Tuesday, January 22, 2008

In Praise of Melancholy

If you've been subjected to the same interminable run of dreary, lead sky days as we have here in Missouri, read this and relish your seasonally enhanced gloom. Who says we have to be happy?

Eric G. Wilson writes,"American happiness is a temptation, one to which I've succumbed on several occasions. More than once I've grown weary of the pervasive gloom of my soul. Like millions of other Americans, I have tried to flee the sadness, attempted to escape, by any means possible, the weight, the fatigue, the fret. Let's be serious: Life, in any form, is terribly and irredeemably hard. Why shouldn't we all scurry from the heartache in the most superficial ways possible, through BlackBerrys and Lexapro and liposuction? Why shouldn't we bask in the gaudy glow of the pervasive American dream? What's lost in this collective stupor? What's wrong, finally, with wanting nothing but bliss?

At the behest of well-meaning friends, I have purchased books on how to be happy. I have tried to turn my chronic scowl into a bright smile. I have attempted to become more active, to get out of my dark house and away from my somber books and participate in the world of meaningful action. I have taken up jogging, the Latin language, and the chair of a university English department. I have fostered the drive to succeed in my career. I have bought an insurance policy, a PalmPilot, and a cellphone. I have taken an interest in Thanksgiving and Christmas, in keeping my hair trimmed short, and in meticulously ironing my clothes. I have viewed Doris Day and Frank Capra movies. I have feigned interest in the health of others. I have dropped into the habit of saying "great" and "wonderful" as much as possible. I have pretended to take seriously certain good causes designed to make the world a better place. I have contemplated getting a dog. I have started eating salads. I have tried to discipline myself in nodding knowingly. I have tried to be mindful of others but ended up pissed as hell. I have written a book on the hard-earned optimism of Ralph Waldo Emerson. I have undertaken yoga. I have stopped yoga and gone into tai chi. I have thought of going to psychiatrists and getting some drugs. I have quit all of this and then started again and then once more quit. Now I plan to stay quit. The road to hell is paved with happy plans.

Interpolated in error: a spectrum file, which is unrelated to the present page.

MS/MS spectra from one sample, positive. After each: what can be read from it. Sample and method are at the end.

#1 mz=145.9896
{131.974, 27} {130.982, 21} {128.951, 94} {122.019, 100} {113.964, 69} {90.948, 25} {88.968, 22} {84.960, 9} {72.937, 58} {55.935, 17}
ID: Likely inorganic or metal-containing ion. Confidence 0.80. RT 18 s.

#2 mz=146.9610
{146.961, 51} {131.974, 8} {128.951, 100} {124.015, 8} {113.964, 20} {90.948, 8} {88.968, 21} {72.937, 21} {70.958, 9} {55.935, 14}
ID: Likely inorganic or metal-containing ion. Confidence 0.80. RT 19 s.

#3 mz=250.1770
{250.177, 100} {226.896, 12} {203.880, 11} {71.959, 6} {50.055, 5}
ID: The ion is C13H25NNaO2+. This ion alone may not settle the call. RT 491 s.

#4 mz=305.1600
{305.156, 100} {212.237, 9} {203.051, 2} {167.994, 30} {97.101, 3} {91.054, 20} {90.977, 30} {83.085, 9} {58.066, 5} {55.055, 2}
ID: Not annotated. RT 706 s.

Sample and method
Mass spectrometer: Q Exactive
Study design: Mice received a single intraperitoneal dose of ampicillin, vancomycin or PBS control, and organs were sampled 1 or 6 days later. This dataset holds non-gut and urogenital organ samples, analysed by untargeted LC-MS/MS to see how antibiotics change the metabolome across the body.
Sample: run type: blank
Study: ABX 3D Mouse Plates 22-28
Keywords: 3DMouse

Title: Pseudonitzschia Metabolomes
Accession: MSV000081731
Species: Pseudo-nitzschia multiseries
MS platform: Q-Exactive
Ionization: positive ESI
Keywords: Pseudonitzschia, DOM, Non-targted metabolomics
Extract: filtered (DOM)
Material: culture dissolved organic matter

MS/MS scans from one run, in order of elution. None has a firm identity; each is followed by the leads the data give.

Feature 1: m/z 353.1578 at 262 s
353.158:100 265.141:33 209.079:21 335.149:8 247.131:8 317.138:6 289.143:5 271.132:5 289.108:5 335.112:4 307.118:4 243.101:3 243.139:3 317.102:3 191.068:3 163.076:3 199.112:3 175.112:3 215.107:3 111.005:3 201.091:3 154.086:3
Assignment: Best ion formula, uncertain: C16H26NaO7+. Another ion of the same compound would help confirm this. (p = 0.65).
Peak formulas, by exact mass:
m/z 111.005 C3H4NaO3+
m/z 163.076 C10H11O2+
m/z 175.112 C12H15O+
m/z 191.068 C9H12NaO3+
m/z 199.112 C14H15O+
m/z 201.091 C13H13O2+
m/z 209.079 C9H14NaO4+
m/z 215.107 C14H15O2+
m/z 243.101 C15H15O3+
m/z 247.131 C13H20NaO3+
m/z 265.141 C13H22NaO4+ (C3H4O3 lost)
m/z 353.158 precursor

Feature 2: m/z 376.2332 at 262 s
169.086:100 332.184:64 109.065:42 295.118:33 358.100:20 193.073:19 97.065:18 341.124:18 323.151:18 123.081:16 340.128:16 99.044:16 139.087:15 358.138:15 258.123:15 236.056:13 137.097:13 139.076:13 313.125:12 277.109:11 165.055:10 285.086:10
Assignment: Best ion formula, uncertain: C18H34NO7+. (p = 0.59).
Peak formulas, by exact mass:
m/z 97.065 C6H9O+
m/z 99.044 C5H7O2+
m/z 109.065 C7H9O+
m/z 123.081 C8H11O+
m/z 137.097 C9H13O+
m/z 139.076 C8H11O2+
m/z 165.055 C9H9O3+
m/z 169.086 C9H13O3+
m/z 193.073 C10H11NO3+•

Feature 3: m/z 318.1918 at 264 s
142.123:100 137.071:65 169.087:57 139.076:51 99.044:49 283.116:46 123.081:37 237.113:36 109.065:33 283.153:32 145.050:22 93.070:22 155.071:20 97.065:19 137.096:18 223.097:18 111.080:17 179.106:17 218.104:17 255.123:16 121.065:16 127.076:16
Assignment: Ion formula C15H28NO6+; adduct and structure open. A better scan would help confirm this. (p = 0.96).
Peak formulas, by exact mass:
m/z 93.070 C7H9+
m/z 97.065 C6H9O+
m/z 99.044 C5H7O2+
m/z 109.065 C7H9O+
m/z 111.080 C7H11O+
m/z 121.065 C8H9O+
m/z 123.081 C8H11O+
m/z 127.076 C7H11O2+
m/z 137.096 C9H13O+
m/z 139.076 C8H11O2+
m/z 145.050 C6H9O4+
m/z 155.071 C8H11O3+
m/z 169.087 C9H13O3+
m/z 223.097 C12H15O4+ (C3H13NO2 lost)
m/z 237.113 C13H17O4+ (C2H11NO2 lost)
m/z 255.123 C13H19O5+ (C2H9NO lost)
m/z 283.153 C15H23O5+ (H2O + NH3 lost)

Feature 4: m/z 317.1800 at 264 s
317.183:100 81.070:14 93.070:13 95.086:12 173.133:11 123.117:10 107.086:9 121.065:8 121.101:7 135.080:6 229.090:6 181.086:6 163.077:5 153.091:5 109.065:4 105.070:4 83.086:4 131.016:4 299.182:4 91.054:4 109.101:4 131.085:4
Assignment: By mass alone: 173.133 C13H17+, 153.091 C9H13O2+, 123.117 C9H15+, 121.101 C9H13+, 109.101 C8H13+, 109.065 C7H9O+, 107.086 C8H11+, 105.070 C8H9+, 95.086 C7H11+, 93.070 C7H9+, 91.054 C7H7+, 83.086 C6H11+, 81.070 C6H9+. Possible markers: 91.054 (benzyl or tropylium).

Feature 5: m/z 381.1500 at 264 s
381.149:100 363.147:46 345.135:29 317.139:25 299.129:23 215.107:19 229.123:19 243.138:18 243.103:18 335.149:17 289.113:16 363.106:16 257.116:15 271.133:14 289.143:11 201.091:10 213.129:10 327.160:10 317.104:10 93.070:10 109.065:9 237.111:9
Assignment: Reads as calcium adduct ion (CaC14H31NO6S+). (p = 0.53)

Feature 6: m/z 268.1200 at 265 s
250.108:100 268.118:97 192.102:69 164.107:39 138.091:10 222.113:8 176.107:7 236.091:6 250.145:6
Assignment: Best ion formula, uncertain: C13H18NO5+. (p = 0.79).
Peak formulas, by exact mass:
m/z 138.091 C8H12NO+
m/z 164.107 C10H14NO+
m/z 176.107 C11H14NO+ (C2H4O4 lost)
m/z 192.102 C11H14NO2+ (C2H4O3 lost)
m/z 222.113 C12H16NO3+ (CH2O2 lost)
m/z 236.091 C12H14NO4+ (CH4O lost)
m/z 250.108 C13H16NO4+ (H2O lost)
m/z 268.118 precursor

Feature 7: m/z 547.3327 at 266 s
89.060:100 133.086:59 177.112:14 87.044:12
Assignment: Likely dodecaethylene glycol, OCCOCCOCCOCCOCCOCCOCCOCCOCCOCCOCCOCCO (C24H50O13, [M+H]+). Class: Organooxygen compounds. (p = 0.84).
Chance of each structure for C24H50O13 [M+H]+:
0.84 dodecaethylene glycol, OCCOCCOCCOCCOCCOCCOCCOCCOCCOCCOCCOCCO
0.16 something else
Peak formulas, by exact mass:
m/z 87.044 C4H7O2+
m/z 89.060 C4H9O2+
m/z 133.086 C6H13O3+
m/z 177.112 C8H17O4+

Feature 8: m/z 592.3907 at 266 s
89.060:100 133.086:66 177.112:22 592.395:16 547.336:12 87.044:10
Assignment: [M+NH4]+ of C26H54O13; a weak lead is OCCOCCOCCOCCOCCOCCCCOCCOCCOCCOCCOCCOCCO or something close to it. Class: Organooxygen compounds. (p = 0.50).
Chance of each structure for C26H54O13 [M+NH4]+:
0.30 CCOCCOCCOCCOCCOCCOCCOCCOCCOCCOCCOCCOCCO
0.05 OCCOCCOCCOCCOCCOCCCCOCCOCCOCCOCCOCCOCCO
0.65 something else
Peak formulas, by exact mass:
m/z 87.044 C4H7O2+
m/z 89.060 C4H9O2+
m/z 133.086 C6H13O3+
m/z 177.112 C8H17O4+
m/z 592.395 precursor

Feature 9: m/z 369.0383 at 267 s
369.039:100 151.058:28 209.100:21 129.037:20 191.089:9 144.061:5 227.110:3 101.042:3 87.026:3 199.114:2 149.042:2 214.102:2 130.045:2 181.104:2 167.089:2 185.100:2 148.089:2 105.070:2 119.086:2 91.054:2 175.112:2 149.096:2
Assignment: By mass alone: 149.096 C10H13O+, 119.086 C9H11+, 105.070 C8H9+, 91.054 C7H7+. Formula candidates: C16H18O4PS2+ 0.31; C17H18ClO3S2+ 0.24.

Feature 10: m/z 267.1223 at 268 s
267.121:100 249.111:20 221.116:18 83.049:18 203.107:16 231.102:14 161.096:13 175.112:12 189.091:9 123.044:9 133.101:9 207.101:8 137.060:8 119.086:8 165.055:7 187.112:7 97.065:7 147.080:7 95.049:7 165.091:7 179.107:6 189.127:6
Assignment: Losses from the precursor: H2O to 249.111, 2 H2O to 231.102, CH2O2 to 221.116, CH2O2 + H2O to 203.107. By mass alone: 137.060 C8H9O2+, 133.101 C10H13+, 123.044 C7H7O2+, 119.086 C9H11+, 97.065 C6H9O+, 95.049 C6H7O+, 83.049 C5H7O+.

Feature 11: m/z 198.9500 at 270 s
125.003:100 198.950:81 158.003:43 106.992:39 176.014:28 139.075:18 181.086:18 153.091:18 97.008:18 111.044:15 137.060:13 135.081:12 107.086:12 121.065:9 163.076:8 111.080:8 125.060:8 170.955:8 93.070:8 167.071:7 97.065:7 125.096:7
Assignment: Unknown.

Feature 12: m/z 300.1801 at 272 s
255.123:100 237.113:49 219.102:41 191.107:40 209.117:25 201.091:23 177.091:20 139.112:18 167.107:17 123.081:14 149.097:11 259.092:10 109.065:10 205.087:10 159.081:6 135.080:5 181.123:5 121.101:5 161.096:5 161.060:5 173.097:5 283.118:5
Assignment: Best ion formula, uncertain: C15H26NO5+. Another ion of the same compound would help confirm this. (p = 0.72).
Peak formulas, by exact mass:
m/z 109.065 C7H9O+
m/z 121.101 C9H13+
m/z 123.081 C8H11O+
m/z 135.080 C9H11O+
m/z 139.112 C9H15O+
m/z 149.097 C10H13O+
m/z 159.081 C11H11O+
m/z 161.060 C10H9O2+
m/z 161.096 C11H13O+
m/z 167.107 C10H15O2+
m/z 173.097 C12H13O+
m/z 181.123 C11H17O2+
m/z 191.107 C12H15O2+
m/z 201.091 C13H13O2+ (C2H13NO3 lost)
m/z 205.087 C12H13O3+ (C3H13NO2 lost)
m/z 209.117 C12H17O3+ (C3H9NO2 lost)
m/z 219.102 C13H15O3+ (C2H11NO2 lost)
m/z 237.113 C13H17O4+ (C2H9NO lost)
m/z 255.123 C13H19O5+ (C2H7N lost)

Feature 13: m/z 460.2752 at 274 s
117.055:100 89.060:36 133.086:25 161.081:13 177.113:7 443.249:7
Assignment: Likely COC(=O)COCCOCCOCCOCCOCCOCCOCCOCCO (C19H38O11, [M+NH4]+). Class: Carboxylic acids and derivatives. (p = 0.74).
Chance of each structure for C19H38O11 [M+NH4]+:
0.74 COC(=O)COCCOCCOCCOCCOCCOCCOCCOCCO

My basic instinct is toward melancholia — a state I must nourish. In fostering my essential nature, I'm trying to live according to what I see as my deep calling. Granted, it's difficult at times to hold hard to this vocation, this labor in the fields of sadness. But I realize somewhere in the core of my bones that I was born to the blues."

Read an except from his book Against Happiness: In Praise of Melancholy, being published this month by Farrar, Straus and Giroux here.


harold of cardboard . . . said...

he is a self consumed IDIOT

this is NOT melancholia (sweet sweet melancholia), nothing close, at best. maybe, DEPRESSION born of the all consuming never satisfied curse of narcissism to the worst degree, and in turn inducing much cynicism amidst his FAKE life . . .

whats his email?

jenni said...

Wow, he's an honest author. I don't know if I was supposed to, but I found him humorous, too.
Johnny and I see the Gospel when we see beauty in melancholy, but I can't stay in "the blues" too long - it's not good for my psyche.

Amy C. Moreno said...

wow...I like the way he got down to the core of things and didn't fight it....but let himself feel it. I think that allowing oneself to be uncomfortable and letting go of overly high expectations can set us free to experience joy more fully somehow. I'll bet he likes listening to the blues..